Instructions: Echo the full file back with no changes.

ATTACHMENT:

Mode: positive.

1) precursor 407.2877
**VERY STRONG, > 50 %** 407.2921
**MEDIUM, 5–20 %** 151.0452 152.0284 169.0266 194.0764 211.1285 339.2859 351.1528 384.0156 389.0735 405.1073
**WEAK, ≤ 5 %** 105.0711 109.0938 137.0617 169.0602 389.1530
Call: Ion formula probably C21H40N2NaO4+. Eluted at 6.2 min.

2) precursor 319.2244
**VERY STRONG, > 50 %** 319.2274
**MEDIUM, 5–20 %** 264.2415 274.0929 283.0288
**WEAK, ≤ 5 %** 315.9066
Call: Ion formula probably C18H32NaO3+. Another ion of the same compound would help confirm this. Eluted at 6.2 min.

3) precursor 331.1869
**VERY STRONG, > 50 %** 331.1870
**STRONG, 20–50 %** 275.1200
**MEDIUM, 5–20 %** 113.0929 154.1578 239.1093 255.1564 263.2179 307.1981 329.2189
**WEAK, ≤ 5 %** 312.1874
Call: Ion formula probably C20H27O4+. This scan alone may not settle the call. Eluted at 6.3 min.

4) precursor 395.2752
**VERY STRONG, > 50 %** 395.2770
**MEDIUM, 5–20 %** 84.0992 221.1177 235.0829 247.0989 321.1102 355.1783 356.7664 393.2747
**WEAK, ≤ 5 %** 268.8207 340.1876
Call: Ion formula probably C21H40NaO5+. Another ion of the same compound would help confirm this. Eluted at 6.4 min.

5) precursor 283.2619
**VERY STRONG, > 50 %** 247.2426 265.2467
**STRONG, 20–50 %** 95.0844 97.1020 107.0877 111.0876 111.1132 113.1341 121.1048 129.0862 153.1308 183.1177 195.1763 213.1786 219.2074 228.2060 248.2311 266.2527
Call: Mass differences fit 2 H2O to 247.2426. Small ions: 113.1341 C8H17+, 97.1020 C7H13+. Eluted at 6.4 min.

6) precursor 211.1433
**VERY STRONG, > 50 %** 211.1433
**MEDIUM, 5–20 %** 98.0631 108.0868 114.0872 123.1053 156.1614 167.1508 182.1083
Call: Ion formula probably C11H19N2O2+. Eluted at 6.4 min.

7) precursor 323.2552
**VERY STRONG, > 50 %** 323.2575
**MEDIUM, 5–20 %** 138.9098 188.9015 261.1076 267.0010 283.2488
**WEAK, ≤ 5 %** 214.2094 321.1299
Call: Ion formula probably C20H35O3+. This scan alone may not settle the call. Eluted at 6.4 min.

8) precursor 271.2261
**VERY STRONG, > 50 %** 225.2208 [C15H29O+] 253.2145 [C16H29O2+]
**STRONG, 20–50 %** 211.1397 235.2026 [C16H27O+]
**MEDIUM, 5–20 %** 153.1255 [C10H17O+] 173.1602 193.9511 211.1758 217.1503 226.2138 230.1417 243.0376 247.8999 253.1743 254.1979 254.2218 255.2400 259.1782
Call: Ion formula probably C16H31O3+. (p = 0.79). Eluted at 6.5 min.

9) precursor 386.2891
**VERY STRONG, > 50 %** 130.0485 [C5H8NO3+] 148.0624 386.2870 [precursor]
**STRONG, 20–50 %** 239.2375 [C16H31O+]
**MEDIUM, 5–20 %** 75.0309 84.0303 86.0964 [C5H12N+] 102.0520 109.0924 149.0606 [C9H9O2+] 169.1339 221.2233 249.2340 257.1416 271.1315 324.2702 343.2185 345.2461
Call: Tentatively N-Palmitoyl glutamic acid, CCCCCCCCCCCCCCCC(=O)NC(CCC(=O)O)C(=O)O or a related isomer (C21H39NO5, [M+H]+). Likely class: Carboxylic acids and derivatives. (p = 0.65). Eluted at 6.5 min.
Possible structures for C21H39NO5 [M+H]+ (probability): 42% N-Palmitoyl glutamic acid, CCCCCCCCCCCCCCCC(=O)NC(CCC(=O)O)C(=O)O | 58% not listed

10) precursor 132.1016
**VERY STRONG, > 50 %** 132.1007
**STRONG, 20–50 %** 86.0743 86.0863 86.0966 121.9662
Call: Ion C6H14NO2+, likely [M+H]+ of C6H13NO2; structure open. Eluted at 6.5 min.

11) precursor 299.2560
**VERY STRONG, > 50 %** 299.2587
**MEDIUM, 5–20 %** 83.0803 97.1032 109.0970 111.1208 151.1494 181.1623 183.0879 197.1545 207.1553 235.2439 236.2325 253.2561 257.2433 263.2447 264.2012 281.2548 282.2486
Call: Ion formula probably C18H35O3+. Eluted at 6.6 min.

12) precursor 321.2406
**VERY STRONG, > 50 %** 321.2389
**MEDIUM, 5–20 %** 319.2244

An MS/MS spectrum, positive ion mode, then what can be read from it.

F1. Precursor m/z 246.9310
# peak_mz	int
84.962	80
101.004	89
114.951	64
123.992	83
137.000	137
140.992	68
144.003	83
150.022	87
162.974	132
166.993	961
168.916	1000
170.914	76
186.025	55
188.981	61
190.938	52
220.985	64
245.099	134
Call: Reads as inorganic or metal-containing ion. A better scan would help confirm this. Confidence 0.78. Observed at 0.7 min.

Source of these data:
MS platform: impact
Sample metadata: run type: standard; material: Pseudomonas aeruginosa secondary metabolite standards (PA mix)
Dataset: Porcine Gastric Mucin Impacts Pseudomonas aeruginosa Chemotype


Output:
Mode: positive.

1) precursor 407.2877
**VERY STRONG, > 50 %** 407.2921
**MEDIUM, 5–20 %** 151.0452 152.0284 169.0266 194.0764 211.1285 339.2859 351.1528 384.0156 389.0735 405.1073
**WEAK, ≤ 5 %** 105.0711 109.0938 137.0617 169.0602 389.1530
Call: Ion formula probably C21H40N2NaO4+. Eluted at 6.2 min.

2) precursor 319.2244
**VERY STRONG, > 50 %** 319.2274
**MEDIUM, 5–20 %** 264.2415 274.0929 283.0288
**WEAK, ≤ 5 %** 315.9066
Call: Ion formula probably C18H32NaO3+. Another ion of the same compound would help confirm this. Eluted at 6.2 min.

3) precursor 331.1869
**VERY STRONG, > 50 %** 331.1870
**STRONG, 20–50 %** 275.1200
**MEDIUM, 5–20 %** 113.0929 154.1578 239.1093 255.1564 263.2179 307.1981 329.2189
**WEAK, ≤ 5 %** 312.1874
Call: Ion formula probably C20H27O4+. This scan alone may not settle the call. Eluted at 6.3 min.

4) precursor 395.2752
**VERY STRONG, > 50 %** 395.2770
**MEDIUM, 5–20 %** 84.0992 221.1177 235.0829 247.0989 321.1102 355.1783 356.7664 393.2747
**WEAK, ≤ 5 %** 268.8207 340.1876
Call: Ion formula probably C21H40NaO5+. Another ion of the same compound would help confirm this. Eluted at 6.4 min.

5) precursor 283.2619
**VERY STRONG, > 50 %** 247.2426 265.2467
**STRONG, 20–50 %** 95.0844 97.1020 107.0877 111.0876 111.1132 113.1341 121.1048 129.0862 153.1308 183.1177 195.1763 213.1786 219.2074 228.2060 248.2311 266.2527
Call: Mass differences fit 2 H2O to 247.2426. Small ions: 113.1341 C8H17+, 97.1020 C7H13+. Eluted at 6.4 min.

6) precursor 211.1433
**VERY STRONG, > 50 %** 211.1433
**MEDIUM, 5–20 %** 98.0631 108.0868 114.0872 123.1053 156.1614 167.1508 182.1083
Call: Ion formula probably C11H19N2O2+. Eluted at 6.4 min.

7) precursor 323.2552
**VERY STRONG, > 50 %** 323.2575
**MEDIUM, 5–20 %** 138.9098 188.9015 261.1076 267.0010 283.2488
**WEAK, ≤ 5 %** 214.2094 321.1299
Call: Ion formula probably C20H35O3+. This scan alone may not settle the call. Eluted at 6.4 min.

8) precursor 271.2261
**VERY STRONG, > 50 %** 225.2208 [C15H29O+] 253.2145 [C16H29O2+]
**STRONG, 20–50 %** 211.1397 235.2026 [C16H27O+]
**MEDIUM, 5–20 %** 153.1255 [C10H17O+] 173.1602 193.9511 211.1758 217.1503 226.2138 230.1417 243.0376 247.8999 253.1743 254.1979 254.2218 255.2400 259.1782
Call: Ion formula probably C16H31O3+. (p = 0.79). Eluted at 6.5 min.

9) precursor 386.2891
**VERY STRONG, > 50 %** 130.0485 [C5H8NO3+] 148.0624 386.2870 [precursor]
**STRONG, 20–50 %** 239.2375 [C16H31O+]
**MEDIUM, 5–20 %** 75.0309 84.0303 86.0964 [C5H12N+] 102.0520 109.0924 149.0606 [C9H9O2+] 169.1339 221.2233 249.2340 257.1416 271.1315 324.2702 343.2185 345.2461
Call: Tentatively N-Palmitoyl glutamic acid, CCCCCCCCCCCCCCCC(=O)NC(CCC(=O)O)C(=O)O or a related isomer (C21H39NO5, [M+H]+). Likely class: Carboxylic acids and derivatives. (p = 0.65). Eluted at 6.5 min.
Possible structures for C21H39NO5 [M+H]+ (probability): 42% N-Palmitoyl glutamic acid, CCCCCCCCCCCCCCCC(=O)NC(CCC(=O)O)C(=O)O | 58% not listed

10) precursor 132.1016
**VERY STRONG, > 50 %** 132.1007
**STRONG, 20–50 %** 86.0743 86.0863 86.0966 121.9662
Call: Ion C6H14NO2+, likely [M+H]+ of C6H13NO2; structure open. Eluted at 6.5 min.

11) precursor 299.2560
**VERY STRONG, > 50 %** 299.2587
**MEDIUM, 5–20 %** 83.0803 97.1032 109.0970 111.1208 151.1494 181.1623 183.0879 197.1545 207.1553 235.2439 236.2325 253.2561 257.2433 263.2447 264.2012 281.2548 282.2486
Call: Ion formula probably C18H35O3+. Eluted at 6.6 min.

12) precursor 321.2406
**VERY STRONG, > 50 %** 321.2389
**MEDIUM, 5–20 %** 319.2244

An MS/MS spectrum, positive ion mode, then what can be read from it.

F1. Precursor m/z 246.9310
# peak_mz	int
84.962	80
101.004	89
114.951	64
123.992	83
137.000	137
140.992	68
144.003	83
150.022	87
162.974	132
166.993	961
168.916	1000
170.914	76
186.025	55
188.981	61
190.938	52
220.985	64
245.099	134
Call: Reads as inorganic or metal-containing ion. A better scan would help confirm this. Confidence 0.78. Observed at 0.7 min.

Source of these data:
MS platform: impact
Sample metadata: run type: standard; material: Pseudomonas aeruginosa secondary metabolite standards (PA mix)
Dataset: Porcine Gastric Mucin Impacts Pseudomonas aeruginosa Chemotype